- Three-quarters of patients experience “sticker shock” when prescribed a medication that was more expensive than they anticipated, according to a new survey from CoverMyMeds. These results highlight the need for better price transparency and cost comparison tools at the point of care.
The survey of 1,000 patients and 1,300 providers noted the need for price transparency tools as more patients face high out-of-pocket healthcare costs.
Specifically, patients are incurring prohibitively high costs for their prescription drugs, the survey revealed. Fifty percent of patients did not fill a prescription because it was too expensive, while 37 percent of patients chose to discontinue use of a medication because it was too expensive.
These cost avoidance behaviors result in medication non-adherence, an extremely expensive problem harming the healthcare industry today. When patients do not take their prescribed medications, they run the risk of chronic conditions worsening and experiencing a costly and dangerous health episode.
“With high-deductible plans on the rise, many patients are required to pay more for their medications before they meet their deductible,” said Melissa Paige, Pharmacy Patient Medication Access Principal Coordinator at University of Virginia Health System, one of the survey collaborators. “Patients also have limited visibility into the cost of their prescription prior to leaving the provider's office, and as a result, are more likely to abandon their prescription at the pharmacy.”
Price transparency tools, especially real-time benefit check tools, are an important tool for overcoming these high patient costs. Real time benefit checks are an extension of the physician EHR and provide information about the cost of prescriptions, patient assistance programs, co-pays as a part of a health payer plan, and other information that might affect the price of medication.
Seventy-four percent of patients said it would be helpful if they had access to cost information before heading to the pharmacy, and 87 percent said it would be helpful if their providers could offer this information at the point of care.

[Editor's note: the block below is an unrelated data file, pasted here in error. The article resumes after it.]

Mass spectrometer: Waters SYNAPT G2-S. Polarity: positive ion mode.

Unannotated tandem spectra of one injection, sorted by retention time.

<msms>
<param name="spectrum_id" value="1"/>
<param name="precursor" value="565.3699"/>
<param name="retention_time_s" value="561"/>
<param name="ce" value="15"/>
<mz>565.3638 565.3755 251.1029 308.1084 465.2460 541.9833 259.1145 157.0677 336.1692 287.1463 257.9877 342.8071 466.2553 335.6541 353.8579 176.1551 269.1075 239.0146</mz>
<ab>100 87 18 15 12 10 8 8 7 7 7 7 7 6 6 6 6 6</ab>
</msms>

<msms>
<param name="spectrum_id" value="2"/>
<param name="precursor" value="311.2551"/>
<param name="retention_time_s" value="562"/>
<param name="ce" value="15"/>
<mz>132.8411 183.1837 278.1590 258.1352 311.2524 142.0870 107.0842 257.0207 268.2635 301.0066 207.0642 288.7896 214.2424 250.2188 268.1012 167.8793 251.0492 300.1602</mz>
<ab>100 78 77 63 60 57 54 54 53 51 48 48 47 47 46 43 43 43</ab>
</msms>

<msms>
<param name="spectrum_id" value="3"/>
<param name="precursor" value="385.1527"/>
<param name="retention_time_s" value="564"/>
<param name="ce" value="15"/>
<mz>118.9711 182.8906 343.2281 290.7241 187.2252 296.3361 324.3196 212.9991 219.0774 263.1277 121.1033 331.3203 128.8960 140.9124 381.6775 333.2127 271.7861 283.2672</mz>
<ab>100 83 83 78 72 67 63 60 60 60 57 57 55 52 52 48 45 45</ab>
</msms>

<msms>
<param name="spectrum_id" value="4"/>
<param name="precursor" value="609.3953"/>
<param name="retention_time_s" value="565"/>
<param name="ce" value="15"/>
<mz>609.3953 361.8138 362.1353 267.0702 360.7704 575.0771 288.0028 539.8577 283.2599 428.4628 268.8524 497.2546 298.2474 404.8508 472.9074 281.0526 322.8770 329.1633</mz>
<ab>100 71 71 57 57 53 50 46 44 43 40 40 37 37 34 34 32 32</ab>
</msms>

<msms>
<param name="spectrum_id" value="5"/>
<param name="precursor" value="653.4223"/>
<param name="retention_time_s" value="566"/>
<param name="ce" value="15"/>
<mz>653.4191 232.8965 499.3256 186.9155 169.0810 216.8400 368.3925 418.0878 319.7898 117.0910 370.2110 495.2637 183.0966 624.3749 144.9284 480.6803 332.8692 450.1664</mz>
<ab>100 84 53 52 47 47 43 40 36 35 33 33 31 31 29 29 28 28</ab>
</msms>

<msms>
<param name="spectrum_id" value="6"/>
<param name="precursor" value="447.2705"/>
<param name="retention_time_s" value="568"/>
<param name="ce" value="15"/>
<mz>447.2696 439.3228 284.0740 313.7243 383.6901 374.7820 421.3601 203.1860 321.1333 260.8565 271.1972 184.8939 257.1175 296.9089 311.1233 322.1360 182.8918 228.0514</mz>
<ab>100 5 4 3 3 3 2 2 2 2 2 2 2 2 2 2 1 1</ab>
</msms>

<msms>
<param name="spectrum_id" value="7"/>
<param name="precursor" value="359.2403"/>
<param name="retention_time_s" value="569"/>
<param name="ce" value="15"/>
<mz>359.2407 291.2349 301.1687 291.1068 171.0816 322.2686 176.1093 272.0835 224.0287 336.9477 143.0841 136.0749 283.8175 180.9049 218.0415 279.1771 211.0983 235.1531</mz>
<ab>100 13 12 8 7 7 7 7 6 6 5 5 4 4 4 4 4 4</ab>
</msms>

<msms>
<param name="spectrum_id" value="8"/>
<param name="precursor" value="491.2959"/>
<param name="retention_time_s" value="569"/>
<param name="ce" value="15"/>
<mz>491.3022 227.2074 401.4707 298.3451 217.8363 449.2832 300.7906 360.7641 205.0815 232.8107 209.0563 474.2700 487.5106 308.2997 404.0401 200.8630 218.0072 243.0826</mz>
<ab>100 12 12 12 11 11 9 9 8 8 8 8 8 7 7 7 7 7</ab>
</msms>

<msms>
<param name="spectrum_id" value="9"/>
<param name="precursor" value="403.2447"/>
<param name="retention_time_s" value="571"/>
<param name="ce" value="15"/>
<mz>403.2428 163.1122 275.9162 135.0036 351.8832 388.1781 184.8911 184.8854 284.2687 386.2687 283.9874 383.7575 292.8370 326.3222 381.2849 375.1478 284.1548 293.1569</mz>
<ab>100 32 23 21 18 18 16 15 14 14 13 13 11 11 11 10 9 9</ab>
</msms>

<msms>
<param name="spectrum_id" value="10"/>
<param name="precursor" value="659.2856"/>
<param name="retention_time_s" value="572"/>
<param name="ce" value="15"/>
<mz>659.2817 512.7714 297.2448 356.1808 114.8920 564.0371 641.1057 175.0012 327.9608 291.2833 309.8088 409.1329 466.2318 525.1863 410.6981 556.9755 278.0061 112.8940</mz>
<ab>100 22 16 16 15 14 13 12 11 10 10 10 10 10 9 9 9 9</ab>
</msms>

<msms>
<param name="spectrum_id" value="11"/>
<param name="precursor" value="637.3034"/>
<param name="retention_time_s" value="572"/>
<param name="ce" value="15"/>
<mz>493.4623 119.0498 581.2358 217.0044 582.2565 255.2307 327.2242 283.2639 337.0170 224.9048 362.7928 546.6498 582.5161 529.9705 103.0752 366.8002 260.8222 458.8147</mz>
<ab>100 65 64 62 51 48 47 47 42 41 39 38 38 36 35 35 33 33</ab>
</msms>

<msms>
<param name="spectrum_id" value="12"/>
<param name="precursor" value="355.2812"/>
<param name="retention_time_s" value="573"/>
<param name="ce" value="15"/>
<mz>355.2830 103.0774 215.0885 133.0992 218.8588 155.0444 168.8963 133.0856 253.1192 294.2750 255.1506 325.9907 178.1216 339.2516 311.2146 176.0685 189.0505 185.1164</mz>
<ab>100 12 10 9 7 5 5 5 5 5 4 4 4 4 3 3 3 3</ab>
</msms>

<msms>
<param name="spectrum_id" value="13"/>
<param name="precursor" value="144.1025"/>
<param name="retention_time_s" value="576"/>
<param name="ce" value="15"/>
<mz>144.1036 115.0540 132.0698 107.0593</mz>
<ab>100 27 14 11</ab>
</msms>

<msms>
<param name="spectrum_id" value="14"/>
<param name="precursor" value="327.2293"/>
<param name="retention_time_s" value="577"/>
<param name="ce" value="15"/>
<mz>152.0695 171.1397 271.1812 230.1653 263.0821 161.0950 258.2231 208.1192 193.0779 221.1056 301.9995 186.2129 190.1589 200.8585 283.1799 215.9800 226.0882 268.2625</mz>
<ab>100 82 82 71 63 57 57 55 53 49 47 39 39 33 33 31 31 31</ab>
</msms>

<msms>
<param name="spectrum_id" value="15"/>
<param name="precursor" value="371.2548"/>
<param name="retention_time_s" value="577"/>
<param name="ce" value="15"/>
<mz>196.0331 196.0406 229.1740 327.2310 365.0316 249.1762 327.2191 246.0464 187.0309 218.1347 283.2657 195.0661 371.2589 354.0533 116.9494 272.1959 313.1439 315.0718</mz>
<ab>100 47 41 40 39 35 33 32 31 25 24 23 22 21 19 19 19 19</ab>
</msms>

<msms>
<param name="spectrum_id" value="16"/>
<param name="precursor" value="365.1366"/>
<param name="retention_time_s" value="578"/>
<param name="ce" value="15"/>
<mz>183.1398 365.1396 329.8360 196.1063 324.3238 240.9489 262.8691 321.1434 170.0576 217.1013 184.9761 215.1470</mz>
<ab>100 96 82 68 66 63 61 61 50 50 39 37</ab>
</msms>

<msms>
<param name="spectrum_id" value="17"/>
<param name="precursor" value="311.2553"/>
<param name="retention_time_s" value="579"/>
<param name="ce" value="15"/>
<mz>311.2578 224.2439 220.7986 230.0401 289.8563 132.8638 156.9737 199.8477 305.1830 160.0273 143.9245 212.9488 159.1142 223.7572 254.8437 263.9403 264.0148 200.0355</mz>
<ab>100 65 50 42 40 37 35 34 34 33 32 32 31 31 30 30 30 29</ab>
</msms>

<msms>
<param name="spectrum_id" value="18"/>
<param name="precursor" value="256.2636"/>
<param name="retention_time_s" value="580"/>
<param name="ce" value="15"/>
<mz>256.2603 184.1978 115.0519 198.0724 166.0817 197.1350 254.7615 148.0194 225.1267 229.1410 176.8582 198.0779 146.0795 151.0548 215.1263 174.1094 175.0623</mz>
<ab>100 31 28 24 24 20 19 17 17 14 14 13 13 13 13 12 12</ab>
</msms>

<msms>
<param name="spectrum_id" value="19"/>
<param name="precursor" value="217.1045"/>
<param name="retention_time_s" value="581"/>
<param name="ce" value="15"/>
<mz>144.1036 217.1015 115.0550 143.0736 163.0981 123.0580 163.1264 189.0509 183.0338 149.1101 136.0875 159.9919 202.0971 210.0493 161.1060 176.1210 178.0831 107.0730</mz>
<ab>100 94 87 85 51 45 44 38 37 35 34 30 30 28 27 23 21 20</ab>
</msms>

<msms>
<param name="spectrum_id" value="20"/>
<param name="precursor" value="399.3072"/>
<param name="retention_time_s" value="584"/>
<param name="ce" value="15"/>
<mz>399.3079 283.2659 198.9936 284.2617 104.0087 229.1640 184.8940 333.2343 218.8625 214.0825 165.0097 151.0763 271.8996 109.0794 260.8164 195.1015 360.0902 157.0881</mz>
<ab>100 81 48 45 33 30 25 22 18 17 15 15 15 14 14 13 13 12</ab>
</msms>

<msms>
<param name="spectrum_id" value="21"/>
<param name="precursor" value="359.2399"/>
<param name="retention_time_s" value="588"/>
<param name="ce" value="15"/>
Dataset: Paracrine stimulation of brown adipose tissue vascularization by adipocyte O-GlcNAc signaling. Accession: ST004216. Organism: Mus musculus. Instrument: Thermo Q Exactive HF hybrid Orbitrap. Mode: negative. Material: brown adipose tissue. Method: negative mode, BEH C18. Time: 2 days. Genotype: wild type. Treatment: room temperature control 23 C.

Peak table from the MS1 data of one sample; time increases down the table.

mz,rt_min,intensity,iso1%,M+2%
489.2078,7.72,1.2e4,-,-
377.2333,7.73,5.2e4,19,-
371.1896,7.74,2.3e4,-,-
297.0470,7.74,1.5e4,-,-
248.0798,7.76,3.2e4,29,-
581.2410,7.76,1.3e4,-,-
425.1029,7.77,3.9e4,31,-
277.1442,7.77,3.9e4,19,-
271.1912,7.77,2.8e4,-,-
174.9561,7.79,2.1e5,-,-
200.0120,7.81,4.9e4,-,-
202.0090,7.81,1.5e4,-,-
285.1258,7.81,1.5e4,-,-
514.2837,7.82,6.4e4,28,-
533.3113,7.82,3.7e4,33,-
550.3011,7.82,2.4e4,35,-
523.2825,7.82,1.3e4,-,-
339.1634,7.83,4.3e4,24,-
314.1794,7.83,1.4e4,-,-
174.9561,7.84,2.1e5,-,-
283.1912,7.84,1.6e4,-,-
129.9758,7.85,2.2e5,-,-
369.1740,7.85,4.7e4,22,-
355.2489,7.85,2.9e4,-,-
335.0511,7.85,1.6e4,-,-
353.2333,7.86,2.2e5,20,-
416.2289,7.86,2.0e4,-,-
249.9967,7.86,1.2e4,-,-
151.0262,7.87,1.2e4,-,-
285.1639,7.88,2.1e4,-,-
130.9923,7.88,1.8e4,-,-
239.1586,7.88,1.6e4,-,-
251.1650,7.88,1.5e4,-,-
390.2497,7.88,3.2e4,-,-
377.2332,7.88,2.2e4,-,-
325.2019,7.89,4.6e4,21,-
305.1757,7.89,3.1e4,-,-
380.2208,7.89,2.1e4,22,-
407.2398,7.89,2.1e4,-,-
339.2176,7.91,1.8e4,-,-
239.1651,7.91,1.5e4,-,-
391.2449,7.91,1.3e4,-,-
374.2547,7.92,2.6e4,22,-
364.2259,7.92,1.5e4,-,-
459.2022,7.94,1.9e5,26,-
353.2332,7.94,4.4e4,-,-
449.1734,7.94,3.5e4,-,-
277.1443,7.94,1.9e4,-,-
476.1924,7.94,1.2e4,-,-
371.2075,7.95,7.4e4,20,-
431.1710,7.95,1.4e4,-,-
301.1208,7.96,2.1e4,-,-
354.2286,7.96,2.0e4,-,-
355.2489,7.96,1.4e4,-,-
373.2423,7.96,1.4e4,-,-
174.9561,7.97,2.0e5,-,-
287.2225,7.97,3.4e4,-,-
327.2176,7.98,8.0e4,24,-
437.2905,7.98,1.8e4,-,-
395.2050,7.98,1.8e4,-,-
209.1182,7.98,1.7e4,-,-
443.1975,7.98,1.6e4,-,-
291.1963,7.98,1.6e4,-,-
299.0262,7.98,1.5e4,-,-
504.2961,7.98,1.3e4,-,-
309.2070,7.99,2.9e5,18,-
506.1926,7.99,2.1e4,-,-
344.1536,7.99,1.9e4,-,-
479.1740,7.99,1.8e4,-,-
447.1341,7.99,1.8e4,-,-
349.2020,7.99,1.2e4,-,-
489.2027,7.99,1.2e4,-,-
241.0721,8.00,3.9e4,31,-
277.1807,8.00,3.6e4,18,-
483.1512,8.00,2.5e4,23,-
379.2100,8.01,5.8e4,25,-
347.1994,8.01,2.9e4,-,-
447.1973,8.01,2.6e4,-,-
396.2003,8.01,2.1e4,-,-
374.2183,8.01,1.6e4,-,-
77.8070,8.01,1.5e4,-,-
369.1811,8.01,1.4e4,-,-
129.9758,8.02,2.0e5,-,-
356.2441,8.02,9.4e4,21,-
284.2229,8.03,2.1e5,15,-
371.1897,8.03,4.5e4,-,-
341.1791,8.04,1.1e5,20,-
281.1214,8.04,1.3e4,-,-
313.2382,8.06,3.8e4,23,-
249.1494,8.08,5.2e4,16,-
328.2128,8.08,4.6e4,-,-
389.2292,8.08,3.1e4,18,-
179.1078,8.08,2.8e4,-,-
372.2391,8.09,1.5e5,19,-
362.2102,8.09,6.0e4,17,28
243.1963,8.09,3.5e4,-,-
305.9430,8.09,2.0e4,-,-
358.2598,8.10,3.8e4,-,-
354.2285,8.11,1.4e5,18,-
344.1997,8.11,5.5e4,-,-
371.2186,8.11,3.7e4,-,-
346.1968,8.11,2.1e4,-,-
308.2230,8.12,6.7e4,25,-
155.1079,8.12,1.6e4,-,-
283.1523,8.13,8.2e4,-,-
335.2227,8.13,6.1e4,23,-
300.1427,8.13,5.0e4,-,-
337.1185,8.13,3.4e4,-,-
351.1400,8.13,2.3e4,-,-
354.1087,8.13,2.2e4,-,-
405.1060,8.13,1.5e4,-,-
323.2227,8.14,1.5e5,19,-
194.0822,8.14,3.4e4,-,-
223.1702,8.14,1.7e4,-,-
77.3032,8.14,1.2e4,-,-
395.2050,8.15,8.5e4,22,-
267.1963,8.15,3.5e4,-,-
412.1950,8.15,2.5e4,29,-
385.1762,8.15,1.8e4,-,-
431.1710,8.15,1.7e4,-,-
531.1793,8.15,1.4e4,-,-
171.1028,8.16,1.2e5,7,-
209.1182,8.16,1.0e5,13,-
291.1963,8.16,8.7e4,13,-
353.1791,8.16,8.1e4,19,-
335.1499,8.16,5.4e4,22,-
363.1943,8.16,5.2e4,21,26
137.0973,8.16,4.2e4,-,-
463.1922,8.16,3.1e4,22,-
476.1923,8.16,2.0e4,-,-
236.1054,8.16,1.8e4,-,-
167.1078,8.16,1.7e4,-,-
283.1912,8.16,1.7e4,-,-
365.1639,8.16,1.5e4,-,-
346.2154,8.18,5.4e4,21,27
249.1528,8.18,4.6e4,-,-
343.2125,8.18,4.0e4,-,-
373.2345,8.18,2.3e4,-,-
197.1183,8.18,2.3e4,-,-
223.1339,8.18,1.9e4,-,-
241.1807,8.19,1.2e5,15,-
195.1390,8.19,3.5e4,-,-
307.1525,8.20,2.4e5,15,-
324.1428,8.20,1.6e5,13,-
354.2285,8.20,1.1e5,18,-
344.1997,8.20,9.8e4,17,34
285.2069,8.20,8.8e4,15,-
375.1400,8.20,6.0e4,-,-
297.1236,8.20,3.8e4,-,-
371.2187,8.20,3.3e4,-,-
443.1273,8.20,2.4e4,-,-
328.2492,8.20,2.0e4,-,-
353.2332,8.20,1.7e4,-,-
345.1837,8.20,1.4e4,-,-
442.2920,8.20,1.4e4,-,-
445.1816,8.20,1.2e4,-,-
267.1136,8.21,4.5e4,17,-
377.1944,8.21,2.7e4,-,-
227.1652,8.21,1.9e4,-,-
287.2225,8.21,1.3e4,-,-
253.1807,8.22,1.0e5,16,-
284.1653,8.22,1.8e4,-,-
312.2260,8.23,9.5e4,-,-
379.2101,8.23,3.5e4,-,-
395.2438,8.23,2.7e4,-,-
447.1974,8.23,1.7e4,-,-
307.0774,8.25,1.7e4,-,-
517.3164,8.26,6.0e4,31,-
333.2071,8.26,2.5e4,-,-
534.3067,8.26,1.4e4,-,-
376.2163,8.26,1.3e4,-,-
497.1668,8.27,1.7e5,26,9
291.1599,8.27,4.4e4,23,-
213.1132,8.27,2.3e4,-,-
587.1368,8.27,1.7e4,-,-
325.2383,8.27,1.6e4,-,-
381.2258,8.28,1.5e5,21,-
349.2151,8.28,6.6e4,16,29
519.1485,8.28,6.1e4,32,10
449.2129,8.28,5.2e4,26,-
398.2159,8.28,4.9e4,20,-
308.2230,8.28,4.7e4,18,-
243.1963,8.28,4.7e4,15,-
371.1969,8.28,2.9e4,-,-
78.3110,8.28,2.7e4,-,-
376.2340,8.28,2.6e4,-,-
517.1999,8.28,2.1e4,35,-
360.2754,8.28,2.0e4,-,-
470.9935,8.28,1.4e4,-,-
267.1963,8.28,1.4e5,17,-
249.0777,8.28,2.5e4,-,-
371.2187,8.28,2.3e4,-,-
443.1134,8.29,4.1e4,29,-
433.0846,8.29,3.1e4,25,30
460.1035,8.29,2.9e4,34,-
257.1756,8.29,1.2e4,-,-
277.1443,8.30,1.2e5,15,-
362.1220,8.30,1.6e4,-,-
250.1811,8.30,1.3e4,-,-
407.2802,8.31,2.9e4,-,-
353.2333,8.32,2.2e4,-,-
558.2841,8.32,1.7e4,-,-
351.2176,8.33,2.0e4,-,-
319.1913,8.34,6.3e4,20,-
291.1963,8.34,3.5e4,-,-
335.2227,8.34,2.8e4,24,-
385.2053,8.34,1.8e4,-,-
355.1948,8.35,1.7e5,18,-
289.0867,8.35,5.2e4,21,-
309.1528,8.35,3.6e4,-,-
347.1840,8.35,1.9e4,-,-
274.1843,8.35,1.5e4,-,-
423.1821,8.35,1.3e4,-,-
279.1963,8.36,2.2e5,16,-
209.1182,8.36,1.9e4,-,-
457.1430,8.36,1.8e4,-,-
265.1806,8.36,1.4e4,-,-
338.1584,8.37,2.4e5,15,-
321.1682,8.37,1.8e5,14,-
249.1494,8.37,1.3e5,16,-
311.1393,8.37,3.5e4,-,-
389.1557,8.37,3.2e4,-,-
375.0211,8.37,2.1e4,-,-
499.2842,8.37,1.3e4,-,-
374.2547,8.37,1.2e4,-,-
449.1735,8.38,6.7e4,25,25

Currently, 83 percent of EHRs can show providers price transparency information. However, only about 57 percent of providers trust that data. This trend shows that providers need access to more reliable and comprehensive real-time benefit checks, the survey authors stated.
Patients, especially those enrolled in a high-deductible health plan, are getting their hands on cost information one way or another, the survey added. Forty-two percent of patients in a high-deductible health plan use third-party price comparison and price transparency tools to make decisions about where to purchase their medications.
However, these patient-facing tools are not always efficient because they can result in delays of care. A health consumer using a patient-facing cost compare tool must take the time between the office visit and the pharmacy visit to obtain this information.
When a provider can offer price transparency data during a care encounter, a patient can immediately head to the pharmacy of her choice following the appointment, the survey authors indicated.
Much has been made of the idea of price transparency in this age of heightened patient financial responsibility. As patients assume more of the costs of their healthcare and medications, they are looking for the highest-quality and lowest-cost option.
Federal agencies such as CMS are currently calling for better price transparency in healthcare. Mandates under the IPPS and LTCH PPS final rules will require Medicare providers to publicly display their prices online for consumers to access. This will allow patients to make more informed decisions about where to access care, according to CMS.
And as a part of the Administration’s current efforts to quell patient drug costs, the Department of Health & Human Services has called on drug makers to make available the costs of their medications.
“American patients have the right to know what their prescription drugs will really cost before they get to the pharmacy or get the drug,” HHS said in its May drug pricing blueprint. “Too many people abandon their prescriptions at the pharmacy when they discover the price is too high, and too many patients are never informed of lower cost options.”
As the healthcare industry considers the problem of rising out-of-pocket patient costs, the focus will continue to shift toward more price transparency options. When patients understand the costs of their care, they can make more informed decisions about where and how they access treatment.
However, more must be done to reduce the overall costs of care. While price transparency will reduce the amount of “sticker shock” patients face when filling a prescription, it will not change a high cost.
Even if a patient is aware of the cost prior to their pharmacy visit, they still may not be able to afford a medication. The healthcare industry must continue its focus on lowering healthcare prices in order to combat this issue.